House of Representatives: A house of ineffectiveness

Published on 17 September 2012 in Report
Amal Al-Yarisi (writer), Amal Al-Yarisi (photographer)

Amal Al-Yarisi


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Amal Al-Yarisi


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The House of Representatives demonstrates “intangible” performance, YPC Manager Hafit Al-Bukari said.

The House of Representatives demonstrates “intangible” performance, YPC Manager Hafit Al-Bukari said.

Since the political uprising of last year, the monitoring performance of the parliament has been characterized as weak, with sessions often halted for lengthy time periods, according to a report prepared by the Yemeni Polls Center (YPC) in Sana’a.

 The House of the Representatives is almost legislatively paralyzed. Because of the structure of the parliament, members cannot perform their legislative duties while at the same time playing into ineffective political sidings. This has led to a fragile supervising and legislative role, according to Hafit Al-Bukari, the manager of YPC.

Al-Bukari said the legitimacy of the parliament is neither clear nor effective, indicating its term has ended.

“Currently, the parliament drives its legitimacy from political agreements represented by the Gulf initiative,” he said.

Parliament today handles insignificant missions in order to complete the roles of government and of the executive authority, separate from its legitimate legislative missions, Al-Bukari said.

“The House of the Representatives has only been responding to political powers, and its performance is intangible.”

 Abdulaziz Jubari, an independent parliament member, said the Gulf initiative gave the parliament an in to cooperate with the rest of the government; however, it has not done fulfilled this role.

“The parliament members have been believing that their role is to attend and go,” Jubari said.

Ahmed Saif Hashid, another independent parliament member, said parliament is still as it was in the past, and it works based on the Gulf initiative. He said the legislative body cannot genuinely reform the situation either now or in the future.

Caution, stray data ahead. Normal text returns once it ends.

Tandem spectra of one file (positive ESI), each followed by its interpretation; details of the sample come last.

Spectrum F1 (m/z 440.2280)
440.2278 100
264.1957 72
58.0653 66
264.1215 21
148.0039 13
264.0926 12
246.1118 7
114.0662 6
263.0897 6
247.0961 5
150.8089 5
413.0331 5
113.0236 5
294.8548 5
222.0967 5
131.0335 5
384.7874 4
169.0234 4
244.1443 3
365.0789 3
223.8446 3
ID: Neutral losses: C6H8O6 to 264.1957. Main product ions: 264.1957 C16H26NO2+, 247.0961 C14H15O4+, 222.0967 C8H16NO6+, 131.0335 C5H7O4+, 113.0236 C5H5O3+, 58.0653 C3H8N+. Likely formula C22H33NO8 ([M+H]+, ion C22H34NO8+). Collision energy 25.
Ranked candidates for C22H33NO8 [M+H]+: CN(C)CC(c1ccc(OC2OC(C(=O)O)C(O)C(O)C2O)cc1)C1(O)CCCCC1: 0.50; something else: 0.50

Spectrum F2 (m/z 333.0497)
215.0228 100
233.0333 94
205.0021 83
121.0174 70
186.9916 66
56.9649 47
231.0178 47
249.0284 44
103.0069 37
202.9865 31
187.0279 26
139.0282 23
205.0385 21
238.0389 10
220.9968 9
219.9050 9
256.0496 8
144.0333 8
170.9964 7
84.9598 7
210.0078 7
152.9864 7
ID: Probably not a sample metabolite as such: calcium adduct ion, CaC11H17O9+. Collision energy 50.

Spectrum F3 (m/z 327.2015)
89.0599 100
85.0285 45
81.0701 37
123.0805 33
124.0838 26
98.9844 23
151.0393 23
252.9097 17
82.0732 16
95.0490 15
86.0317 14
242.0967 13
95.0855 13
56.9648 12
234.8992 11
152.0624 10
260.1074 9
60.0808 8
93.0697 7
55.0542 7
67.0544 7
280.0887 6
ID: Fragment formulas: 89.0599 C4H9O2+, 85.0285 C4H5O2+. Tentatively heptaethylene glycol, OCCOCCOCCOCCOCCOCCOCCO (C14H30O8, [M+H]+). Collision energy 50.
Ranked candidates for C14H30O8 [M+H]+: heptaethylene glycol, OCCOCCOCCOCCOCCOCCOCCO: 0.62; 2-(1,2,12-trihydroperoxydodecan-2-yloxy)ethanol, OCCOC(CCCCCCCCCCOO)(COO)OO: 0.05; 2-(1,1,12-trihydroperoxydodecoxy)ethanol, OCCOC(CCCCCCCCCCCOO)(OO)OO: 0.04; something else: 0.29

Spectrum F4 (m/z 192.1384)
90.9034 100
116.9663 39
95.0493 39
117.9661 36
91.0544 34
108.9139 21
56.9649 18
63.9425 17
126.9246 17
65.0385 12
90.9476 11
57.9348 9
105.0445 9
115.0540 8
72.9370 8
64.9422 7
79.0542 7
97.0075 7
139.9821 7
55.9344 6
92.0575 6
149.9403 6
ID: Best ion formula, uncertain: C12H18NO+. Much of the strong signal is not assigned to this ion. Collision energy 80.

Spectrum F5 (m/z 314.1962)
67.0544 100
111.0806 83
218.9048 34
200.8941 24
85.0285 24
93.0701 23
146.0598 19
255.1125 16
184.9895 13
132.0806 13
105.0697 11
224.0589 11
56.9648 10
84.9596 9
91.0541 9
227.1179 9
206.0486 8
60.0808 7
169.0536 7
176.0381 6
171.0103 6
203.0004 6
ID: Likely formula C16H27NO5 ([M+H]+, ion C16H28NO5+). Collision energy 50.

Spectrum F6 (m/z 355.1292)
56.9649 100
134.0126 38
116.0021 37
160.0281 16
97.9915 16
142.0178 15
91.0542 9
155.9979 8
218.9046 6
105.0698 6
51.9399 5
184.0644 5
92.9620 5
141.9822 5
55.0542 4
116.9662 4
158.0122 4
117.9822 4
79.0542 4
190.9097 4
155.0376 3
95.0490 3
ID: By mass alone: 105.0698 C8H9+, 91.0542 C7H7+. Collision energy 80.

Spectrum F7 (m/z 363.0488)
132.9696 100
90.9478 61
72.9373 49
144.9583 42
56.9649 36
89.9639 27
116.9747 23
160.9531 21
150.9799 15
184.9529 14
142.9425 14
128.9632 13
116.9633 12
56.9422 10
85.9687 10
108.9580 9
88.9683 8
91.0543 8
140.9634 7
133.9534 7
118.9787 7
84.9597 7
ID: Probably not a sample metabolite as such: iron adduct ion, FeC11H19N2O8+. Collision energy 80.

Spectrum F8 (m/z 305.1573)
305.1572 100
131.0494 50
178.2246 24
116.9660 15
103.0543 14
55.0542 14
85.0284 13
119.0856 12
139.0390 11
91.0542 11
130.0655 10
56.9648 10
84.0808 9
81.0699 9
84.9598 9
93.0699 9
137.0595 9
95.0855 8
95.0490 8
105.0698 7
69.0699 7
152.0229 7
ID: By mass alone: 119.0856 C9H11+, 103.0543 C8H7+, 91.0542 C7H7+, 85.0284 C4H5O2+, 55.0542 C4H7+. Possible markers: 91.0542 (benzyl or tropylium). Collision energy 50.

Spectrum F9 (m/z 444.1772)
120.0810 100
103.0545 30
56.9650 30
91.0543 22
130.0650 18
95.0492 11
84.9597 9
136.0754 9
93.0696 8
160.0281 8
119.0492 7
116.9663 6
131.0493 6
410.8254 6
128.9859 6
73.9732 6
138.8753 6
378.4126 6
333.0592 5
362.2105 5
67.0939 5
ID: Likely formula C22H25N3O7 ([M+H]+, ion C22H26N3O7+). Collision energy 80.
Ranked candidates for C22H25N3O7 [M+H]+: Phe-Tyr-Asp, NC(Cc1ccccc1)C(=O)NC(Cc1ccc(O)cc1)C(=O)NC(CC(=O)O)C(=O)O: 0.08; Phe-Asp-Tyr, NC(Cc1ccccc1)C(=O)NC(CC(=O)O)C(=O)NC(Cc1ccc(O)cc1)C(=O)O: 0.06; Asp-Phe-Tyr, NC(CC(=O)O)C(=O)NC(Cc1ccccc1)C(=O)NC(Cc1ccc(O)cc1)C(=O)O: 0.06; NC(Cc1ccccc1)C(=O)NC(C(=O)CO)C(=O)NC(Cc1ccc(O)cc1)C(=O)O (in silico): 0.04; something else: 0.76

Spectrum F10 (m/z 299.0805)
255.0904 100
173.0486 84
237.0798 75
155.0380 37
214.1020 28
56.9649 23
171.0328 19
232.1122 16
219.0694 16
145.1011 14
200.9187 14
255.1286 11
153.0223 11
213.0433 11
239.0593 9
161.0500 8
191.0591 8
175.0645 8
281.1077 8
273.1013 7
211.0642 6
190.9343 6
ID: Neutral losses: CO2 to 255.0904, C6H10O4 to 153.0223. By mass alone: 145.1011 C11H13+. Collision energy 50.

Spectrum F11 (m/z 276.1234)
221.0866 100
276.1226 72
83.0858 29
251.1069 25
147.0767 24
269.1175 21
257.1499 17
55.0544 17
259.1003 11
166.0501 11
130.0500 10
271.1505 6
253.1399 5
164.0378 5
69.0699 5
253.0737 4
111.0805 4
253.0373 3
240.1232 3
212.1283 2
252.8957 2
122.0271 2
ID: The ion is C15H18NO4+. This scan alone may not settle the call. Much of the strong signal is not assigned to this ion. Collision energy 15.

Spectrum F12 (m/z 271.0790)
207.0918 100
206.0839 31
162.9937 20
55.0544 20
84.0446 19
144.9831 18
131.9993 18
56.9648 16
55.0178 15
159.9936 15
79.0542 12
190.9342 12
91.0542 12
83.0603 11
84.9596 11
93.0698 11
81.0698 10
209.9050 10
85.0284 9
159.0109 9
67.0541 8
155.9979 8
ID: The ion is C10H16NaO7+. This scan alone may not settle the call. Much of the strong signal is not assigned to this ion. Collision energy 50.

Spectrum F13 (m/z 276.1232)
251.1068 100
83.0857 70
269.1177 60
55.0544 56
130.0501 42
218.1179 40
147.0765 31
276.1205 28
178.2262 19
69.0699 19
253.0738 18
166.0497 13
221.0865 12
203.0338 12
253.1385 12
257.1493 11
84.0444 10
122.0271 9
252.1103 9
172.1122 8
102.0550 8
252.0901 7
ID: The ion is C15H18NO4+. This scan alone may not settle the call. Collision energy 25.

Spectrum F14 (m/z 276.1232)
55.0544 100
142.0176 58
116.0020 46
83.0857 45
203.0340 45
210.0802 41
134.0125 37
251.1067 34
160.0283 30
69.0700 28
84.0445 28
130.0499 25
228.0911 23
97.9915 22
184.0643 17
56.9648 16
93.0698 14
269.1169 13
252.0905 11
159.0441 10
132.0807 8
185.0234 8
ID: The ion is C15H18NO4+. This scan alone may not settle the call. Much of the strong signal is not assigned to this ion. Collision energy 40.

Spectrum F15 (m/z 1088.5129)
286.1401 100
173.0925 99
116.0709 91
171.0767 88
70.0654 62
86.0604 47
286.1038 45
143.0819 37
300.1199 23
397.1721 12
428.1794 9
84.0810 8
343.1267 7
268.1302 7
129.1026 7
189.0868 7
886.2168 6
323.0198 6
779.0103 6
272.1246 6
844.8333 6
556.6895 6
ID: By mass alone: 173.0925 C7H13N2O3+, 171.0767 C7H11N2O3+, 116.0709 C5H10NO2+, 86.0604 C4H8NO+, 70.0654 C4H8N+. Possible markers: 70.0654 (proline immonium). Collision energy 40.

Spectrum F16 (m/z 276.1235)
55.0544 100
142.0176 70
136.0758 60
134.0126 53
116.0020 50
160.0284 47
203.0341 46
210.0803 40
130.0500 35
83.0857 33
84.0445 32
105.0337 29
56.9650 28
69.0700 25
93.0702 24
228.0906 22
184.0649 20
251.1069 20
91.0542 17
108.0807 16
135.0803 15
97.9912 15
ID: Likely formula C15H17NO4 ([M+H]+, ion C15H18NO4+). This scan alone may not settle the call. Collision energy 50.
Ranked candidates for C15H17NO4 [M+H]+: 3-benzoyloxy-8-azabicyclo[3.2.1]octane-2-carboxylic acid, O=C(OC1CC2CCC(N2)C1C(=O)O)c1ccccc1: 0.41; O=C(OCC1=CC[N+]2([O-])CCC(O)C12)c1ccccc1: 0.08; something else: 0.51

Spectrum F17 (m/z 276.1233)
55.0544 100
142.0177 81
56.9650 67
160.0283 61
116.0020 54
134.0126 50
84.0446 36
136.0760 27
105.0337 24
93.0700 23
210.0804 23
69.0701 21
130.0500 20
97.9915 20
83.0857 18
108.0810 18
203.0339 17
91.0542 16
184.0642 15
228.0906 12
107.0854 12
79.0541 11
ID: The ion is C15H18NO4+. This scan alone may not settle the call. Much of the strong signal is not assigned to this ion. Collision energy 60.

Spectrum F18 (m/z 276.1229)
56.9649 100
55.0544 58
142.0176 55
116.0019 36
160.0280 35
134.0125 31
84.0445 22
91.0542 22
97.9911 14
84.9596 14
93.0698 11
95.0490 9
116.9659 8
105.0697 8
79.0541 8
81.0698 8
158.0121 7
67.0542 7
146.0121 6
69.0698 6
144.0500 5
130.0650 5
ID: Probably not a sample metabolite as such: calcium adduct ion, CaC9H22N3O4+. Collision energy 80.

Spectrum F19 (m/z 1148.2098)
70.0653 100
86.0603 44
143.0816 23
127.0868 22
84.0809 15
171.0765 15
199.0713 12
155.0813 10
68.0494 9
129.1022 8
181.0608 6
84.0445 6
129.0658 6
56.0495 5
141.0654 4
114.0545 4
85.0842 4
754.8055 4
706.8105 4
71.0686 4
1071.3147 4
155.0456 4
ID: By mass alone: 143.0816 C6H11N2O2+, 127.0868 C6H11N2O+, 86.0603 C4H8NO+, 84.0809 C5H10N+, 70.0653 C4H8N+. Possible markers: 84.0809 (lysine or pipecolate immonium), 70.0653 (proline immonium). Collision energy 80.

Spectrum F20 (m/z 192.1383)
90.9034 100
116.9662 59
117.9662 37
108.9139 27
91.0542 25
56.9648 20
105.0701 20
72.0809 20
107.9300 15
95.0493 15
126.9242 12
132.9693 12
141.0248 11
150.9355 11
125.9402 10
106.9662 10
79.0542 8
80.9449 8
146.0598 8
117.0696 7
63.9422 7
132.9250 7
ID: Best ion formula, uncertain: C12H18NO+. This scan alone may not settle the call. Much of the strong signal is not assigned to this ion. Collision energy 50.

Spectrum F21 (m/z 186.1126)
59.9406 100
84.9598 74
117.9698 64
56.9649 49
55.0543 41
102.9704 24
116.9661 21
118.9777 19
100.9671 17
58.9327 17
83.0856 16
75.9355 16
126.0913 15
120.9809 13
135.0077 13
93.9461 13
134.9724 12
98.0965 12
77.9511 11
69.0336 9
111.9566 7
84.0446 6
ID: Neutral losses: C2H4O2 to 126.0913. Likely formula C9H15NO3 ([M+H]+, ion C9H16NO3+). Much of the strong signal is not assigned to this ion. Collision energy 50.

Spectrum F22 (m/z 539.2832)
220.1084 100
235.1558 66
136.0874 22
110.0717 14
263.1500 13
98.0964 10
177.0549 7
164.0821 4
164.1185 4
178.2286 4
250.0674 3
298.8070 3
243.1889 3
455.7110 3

“Change cannot be realized while parliament still performs based on political share and quotas of power that largely impact its performance,” he said. “The parliament is one of the corrupt factions.”

In addition to its feeble supervisory and legislative role, in the past period, parliament has witnessed a state of tension among its members. For example, some members enter the parliament carrying weapons. Consequently, the parliament head issued a decision banning weapons inside the building.

Ali Al-Ansi, a parliament member, said all members agreed on the decision to ban weapons, indicating that the reason behind the rifts is the differing opinions of the parliamentarians.

However, the weapons ban has not been implemented, according to Mohammed Al-Qubati, an opposition member.

“These deeds are legitimately unacceptable, and the breaches of parliament is a breach of national sovereignty.”

Al-Bukari said parliament members are the ones who contradict the laws they help create; a shining example is their inability to execute the decision to ban weapons on the grounds.

“The decision suggested by the parliament head is symbolic and useless because it could only be applied inside the parliament. It is supposed to be that parliament members should not carry weapons outside as well.”

Al-Bukari said members don’t remember such a decision because they think they are the state and stand for the law.

“We look for nothing but a state of law and order,” parliament member Mohammed Naji Al-Shaef said.

Al-Shaef denied accusations that he broke into the parliament grounds, accusing the deputy head of parliament, Himyar Al-Ahmer, of contravening the parliament decree that bans weapons.

What Al-Ahmer did provoked the members of parliament; thus, some of them ended up coming onto the building grounds by force, with escorts, according to Al-Shaef.

Al-Qubati said parliament leadership should lift immunity from anyone looking down on its decrees.

For his part, Sheikh Sinan Al-Aji, a parliament member affiliated with the General People’s Congress, said all members must implement any decision; this has not happened.

“These people don’t know the meaning of the state of law and order,” Al-Bukari said. “These members came just to form gangs in the parliament. They don’t know the parliament is a legislative council. It should be a model in applying and respecting the law. They count the parliament as a power to strengthen their tribal strength. Anyone showing disrespect for this council doesn’t deserve to be one of its members.”

He went on to say the state made a mistake by allowing such members to join a state institution.

“The situation of the parliament is bad and almost ineffective because of them.”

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